Books by Klaus Bohn
The Art Within Portrait Photography
Foreword by Ken Whitmire
Portraiture is described in most dictionaries as first, a likeness of a person, especially of the face as a painting, drawing, photograph, etc. and second, a verbal description usually, but not always, of a person. To portray is to represent by a drawing, painting, carving or in more modern times, the last 165 years, with the medium of photography.
Photography, the word, is of Greek derivation: photo meaning light and graph meaning drawn or written. The generally assumed definition is “drawing with light,” “painting with light” or “portraying with light.”
Photography ushered in a new era of recording images in that it records them optically, mechanically, chemically and/or electronically; much as the typewriter and subsequently the word processor changed the logistics of writing by mechanical and electronic means. Both the typewriter/word processor and the camera, of course, record exactly what is put into them. If anything creative, perceptive or otherwise worthwhile comes out of either, it must be placed there by the artist.
Just as there are precious few literary masterpieces produced on the average keyboard day in and day out, it follows that the recording of images in general, is just that: the camera records the likeness of what is put in front of it. The process of producing creative or perceptive manuscripts or images is pretty much the same as it has been for many hundreds of years. It must come from the minds of the artists.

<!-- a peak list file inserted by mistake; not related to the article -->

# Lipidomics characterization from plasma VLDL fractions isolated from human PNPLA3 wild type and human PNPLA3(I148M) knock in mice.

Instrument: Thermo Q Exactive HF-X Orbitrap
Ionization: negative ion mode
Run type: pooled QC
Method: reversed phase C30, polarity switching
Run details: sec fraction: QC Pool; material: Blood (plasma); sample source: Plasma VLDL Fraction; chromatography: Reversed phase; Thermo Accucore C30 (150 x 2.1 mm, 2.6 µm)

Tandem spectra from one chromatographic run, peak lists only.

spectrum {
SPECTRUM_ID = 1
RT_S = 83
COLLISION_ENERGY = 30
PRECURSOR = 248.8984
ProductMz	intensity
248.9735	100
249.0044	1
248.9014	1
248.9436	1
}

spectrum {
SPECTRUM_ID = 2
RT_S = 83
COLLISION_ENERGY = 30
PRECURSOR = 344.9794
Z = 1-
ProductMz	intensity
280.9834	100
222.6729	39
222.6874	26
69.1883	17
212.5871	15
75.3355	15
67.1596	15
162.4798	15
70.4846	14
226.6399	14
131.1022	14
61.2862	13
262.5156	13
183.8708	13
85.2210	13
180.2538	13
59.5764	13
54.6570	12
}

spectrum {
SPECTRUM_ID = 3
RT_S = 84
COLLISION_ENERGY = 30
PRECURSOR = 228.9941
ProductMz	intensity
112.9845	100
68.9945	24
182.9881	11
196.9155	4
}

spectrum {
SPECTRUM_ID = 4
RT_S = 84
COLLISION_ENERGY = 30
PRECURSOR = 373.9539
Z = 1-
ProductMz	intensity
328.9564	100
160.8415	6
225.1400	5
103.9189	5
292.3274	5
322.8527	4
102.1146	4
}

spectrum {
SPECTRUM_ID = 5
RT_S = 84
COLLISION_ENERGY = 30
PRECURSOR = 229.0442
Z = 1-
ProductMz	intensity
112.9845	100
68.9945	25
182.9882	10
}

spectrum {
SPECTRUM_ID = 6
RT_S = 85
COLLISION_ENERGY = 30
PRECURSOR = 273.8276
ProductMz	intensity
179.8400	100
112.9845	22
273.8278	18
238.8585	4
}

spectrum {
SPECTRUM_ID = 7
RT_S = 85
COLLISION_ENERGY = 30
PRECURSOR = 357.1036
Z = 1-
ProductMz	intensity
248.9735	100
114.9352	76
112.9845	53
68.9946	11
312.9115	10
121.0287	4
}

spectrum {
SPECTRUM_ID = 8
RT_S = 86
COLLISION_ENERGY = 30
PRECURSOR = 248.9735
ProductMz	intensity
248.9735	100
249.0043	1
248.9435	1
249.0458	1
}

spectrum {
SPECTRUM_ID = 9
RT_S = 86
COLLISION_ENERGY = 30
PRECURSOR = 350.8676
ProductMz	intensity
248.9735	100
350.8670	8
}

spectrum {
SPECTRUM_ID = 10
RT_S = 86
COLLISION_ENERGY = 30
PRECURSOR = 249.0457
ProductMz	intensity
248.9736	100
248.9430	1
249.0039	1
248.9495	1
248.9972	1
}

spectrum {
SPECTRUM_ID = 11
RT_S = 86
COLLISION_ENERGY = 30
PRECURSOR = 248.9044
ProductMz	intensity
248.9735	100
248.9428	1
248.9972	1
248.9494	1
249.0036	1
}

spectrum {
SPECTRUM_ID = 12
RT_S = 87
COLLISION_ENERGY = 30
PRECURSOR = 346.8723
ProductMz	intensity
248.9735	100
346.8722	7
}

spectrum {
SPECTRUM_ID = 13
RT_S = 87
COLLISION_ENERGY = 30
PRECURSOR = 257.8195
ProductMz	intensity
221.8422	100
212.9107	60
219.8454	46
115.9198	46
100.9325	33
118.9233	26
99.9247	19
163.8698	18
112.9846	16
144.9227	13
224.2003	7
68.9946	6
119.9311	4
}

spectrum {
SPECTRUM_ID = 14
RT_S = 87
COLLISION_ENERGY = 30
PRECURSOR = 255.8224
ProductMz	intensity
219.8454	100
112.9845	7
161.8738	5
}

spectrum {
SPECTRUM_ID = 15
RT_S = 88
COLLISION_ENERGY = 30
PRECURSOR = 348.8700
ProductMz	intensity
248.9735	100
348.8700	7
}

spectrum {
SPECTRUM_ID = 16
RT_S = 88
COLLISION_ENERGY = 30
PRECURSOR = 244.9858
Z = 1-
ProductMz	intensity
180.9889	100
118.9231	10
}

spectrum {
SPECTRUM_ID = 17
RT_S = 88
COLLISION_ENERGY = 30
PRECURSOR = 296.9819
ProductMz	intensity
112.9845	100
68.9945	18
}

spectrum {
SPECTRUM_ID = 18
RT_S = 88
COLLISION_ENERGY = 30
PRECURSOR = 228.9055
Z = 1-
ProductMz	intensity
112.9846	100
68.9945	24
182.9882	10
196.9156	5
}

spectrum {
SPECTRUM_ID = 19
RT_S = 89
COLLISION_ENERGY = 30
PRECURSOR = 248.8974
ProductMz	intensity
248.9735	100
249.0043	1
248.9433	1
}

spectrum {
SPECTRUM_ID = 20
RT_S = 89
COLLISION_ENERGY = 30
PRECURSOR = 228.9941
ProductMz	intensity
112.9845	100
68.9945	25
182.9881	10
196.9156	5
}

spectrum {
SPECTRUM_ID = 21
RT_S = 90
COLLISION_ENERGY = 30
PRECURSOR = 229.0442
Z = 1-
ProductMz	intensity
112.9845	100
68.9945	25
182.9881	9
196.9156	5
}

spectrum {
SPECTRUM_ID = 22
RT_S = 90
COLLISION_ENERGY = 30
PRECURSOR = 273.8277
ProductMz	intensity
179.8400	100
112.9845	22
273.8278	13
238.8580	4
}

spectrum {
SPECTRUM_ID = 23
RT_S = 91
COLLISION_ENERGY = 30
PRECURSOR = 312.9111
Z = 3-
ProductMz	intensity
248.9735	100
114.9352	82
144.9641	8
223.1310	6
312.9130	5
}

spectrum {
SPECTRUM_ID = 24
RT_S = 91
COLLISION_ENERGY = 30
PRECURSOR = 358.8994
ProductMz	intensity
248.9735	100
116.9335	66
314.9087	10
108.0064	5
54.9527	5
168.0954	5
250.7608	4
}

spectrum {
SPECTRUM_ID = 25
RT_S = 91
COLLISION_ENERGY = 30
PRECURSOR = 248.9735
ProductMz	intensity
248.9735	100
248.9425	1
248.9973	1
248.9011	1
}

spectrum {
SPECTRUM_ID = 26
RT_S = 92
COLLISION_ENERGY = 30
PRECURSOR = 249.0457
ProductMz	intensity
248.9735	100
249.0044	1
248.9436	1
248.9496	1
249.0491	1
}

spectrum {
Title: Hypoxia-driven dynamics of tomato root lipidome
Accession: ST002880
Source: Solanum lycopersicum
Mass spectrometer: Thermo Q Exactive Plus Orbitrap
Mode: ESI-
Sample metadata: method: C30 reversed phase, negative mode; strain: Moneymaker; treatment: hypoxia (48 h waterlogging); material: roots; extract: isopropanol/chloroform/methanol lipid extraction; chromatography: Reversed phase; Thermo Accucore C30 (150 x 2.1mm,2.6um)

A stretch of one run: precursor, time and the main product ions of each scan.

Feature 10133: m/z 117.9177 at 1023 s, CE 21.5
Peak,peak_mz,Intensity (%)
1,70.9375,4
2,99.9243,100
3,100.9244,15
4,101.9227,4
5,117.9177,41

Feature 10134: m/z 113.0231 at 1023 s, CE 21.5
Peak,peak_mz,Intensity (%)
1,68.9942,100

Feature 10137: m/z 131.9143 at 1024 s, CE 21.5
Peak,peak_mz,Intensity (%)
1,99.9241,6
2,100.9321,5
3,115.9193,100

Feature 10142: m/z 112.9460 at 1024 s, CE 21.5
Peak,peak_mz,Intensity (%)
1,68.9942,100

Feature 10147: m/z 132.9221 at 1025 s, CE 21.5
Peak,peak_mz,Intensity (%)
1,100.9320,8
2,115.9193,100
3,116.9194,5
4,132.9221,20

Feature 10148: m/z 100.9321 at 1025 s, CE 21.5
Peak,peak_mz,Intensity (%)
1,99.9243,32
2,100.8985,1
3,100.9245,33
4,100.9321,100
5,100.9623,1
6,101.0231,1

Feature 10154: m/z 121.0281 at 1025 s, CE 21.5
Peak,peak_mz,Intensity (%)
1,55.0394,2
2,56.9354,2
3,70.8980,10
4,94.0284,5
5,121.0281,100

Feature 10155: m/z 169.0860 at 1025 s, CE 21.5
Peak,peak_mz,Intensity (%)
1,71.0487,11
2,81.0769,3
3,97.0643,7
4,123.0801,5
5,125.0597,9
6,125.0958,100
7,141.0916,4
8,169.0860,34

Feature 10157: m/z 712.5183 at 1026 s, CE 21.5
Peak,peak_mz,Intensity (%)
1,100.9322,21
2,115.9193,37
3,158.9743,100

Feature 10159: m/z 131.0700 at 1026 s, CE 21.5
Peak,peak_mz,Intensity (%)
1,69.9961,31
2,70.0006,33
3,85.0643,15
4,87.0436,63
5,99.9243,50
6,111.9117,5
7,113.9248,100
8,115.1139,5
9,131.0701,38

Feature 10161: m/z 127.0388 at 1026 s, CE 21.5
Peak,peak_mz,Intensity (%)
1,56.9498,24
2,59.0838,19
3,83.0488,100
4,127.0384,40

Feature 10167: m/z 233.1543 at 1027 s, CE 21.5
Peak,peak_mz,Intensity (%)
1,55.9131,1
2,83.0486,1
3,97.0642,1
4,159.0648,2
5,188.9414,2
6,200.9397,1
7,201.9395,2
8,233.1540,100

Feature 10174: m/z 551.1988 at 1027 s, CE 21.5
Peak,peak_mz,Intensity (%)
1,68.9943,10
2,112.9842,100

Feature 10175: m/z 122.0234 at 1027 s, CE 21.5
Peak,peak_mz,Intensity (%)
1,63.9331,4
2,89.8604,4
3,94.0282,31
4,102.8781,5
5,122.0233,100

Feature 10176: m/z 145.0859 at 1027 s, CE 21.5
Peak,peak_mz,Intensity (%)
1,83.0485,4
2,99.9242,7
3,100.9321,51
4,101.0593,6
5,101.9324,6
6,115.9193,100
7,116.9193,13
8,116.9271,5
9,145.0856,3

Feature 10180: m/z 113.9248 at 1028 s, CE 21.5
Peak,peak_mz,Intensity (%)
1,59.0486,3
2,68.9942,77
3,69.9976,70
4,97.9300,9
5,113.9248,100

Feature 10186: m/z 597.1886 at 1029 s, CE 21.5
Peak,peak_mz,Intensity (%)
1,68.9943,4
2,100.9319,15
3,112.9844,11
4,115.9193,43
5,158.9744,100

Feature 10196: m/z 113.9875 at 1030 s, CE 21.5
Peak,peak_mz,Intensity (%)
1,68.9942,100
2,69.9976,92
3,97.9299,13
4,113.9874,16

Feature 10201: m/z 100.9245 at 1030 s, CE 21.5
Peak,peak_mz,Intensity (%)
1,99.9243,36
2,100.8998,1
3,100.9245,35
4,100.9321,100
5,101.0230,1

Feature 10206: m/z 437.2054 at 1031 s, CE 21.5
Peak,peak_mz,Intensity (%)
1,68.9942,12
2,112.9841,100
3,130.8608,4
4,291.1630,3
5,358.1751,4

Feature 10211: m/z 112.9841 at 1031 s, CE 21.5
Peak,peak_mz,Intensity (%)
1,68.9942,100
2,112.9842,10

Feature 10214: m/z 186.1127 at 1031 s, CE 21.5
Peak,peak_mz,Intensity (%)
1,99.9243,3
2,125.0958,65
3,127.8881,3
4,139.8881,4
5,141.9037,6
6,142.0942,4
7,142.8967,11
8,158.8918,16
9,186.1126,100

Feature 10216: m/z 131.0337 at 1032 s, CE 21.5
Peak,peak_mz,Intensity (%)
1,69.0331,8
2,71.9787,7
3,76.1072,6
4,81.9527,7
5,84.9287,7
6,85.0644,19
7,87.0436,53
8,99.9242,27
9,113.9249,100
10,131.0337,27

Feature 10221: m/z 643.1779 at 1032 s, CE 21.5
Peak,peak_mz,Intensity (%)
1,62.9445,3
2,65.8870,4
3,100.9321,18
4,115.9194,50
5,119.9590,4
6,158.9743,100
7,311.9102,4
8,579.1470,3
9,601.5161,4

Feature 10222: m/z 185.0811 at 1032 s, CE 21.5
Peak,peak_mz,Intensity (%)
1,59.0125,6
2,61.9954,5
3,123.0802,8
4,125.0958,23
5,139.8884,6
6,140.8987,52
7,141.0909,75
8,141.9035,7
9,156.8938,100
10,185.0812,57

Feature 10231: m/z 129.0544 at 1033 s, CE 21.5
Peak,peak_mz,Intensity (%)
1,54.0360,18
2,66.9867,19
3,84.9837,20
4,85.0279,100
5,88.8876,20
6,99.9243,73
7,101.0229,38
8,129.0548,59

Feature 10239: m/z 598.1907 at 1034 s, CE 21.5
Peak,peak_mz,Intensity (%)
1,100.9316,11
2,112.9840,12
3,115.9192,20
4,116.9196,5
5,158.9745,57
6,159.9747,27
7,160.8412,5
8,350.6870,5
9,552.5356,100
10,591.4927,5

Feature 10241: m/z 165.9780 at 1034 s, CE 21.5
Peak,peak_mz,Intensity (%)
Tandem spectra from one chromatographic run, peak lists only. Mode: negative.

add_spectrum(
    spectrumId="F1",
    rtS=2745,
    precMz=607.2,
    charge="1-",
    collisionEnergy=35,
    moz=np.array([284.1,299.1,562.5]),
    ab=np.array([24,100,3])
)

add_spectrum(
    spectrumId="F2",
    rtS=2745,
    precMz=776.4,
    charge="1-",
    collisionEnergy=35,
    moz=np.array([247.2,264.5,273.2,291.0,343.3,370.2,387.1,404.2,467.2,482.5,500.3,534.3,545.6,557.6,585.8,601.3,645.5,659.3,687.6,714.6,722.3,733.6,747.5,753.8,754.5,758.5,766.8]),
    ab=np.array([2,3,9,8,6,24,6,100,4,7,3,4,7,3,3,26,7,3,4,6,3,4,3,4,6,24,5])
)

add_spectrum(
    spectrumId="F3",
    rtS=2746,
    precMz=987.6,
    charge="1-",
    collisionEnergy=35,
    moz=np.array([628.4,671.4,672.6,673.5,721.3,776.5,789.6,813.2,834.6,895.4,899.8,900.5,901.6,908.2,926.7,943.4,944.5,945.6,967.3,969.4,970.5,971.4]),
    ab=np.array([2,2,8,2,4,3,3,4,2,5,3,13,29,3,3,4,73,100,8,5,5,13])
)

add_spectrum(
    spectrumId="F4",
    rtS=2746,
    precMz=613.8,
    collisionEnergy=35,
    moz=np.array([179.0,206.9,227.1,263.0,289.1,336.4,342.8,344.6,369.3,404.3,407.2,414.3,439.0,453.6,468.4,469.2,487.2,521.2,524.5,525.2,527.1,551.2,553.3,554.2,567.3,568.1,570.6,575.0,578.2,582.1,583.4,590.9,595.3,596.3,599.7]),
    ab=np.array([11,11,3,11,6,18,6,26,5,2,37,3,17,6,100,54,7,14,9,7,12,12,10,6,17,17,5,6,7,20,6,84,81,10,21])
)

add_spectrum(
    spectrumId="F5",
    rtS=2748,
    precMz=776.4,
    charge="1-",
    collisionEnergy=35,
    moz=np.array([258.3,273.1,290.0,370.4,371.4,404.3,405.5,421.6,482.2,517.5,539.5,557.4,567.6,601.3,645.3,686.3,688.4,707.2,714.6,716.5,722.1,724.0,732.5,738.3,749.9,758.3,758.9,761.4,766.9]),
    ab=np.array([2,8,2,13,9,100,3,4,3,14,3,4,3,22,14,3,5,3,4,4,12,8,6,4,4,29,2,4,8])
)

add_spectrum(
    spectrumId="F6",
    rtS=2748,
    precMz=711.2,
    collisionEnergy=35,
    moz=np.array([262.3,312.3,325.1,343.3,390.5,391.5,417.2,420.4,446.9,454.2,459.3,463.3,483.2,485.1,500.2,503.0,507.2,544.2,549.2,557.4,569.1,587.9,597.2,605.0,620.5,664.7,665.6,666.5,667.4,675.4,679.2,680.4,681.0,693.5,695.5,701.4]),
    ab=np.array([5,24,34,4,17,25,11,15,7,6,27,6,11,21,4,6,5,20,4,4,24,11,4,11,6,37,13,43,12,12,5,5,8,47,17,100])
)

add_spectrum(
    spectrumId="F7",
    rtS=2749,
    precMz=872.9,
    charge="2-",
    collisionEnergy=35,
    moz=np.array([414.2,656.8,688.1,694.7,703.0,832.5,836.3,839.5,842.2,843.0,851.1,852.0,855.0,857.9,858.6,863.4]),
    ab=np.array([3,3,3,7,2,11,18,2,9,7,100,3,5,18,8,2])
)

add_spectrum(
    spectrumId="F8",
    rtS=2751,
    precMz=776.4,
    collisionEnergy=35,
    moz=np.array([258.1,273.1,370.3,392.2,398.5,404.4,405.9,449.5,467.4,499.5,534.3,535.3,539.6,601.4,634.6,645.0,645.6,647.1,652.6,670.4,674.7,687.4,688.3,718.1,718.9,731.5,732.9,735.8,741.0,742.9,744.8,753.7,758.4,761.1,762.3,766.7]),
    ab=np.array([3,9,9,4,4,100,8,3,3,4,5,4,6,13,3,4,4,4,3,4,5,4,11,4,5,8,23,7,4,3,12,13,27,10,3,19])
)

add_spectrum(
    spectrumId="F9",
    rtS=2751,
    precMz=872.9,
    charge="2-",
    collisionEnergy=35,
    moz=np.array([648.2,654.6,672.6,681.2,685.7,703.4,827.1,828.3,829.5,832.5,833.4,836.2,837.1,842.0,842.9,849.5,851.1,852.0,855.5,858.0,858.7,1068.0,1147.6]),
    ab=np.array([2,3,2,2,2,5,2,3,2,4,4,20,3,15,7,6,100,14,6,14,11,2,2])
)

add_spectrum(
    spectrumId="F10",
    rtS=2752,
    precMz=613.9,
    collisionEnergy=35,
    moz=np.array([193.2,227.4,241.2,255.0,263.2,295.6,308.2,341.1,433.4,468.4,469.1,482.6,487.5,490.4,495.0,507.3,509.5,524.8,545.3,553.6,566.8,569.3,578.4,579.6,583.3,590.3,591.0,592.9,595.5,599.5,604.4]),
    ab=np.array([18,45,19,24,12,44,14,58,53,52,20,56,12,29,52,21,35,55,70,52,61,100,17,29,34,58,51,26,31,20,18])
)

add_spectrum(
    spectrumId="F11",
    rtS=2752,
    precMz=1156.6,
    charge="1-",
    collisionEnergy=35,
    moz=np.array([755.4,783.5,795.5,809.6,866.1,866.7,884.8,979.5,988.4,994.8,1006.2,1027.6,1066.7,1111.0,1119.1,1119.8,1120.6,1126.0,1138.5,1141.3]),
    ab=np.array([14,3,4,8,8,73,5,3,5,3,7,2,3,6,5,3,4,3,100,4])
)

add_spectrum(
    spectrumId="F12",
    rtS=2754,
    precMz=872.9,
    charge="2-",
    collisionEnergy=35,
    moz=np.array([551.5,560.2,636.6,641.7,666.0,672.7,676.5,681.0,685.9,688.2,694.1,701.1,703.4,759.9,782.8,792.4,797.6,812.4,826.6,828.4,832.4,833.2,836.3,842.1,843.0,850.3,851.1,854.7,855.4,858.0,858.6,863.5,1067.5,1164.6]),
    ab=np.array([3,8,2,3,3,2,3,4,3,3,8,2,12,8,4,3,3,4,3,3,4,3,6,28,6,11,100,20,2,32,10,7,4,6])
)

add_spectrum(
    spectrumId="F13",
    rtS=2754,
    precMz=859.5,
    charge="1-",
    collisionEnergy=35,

We in the portrait photography profession are gradually coming to the realization that we have inherited this profession from the brush artists, painters and sculptors of a hundred or so years ago. It behoves us to occasionally stop and think, “What have we done with it?” Is our emphasis on recording or do we strive for portraits with essence, created and presented in a manner that first attracts the eye, and then makes a lasting impression on the mind?
It is portraitists like Klaus Bohn who have helped retain the artistic essence of the profession during the drastic logistical changes of the last couple of decades. Not only has Klaus produced a great body of portrait work, he has developed the talent to put into words the deeper meaning of his portraits: Why were they commissioned? What were they intended to accomplish? How did he arrive at his perceptions? and How did he logistically transfer these perceptions into reality “on the canvas,” so to speak? Then finally, what mood or feeling did the finished portraits present to the viewers?; not only to the clients but to total strangers, who by just walking by become captivated by the essence and power of the presented imagery.
The Art Within Portrait Photography will not only be cherished by the general reader; for those in the profession of portraiture it is an added educational tool to gain knowledge and inspiration.
Ken Whitmire, M.Photog., CR, FASP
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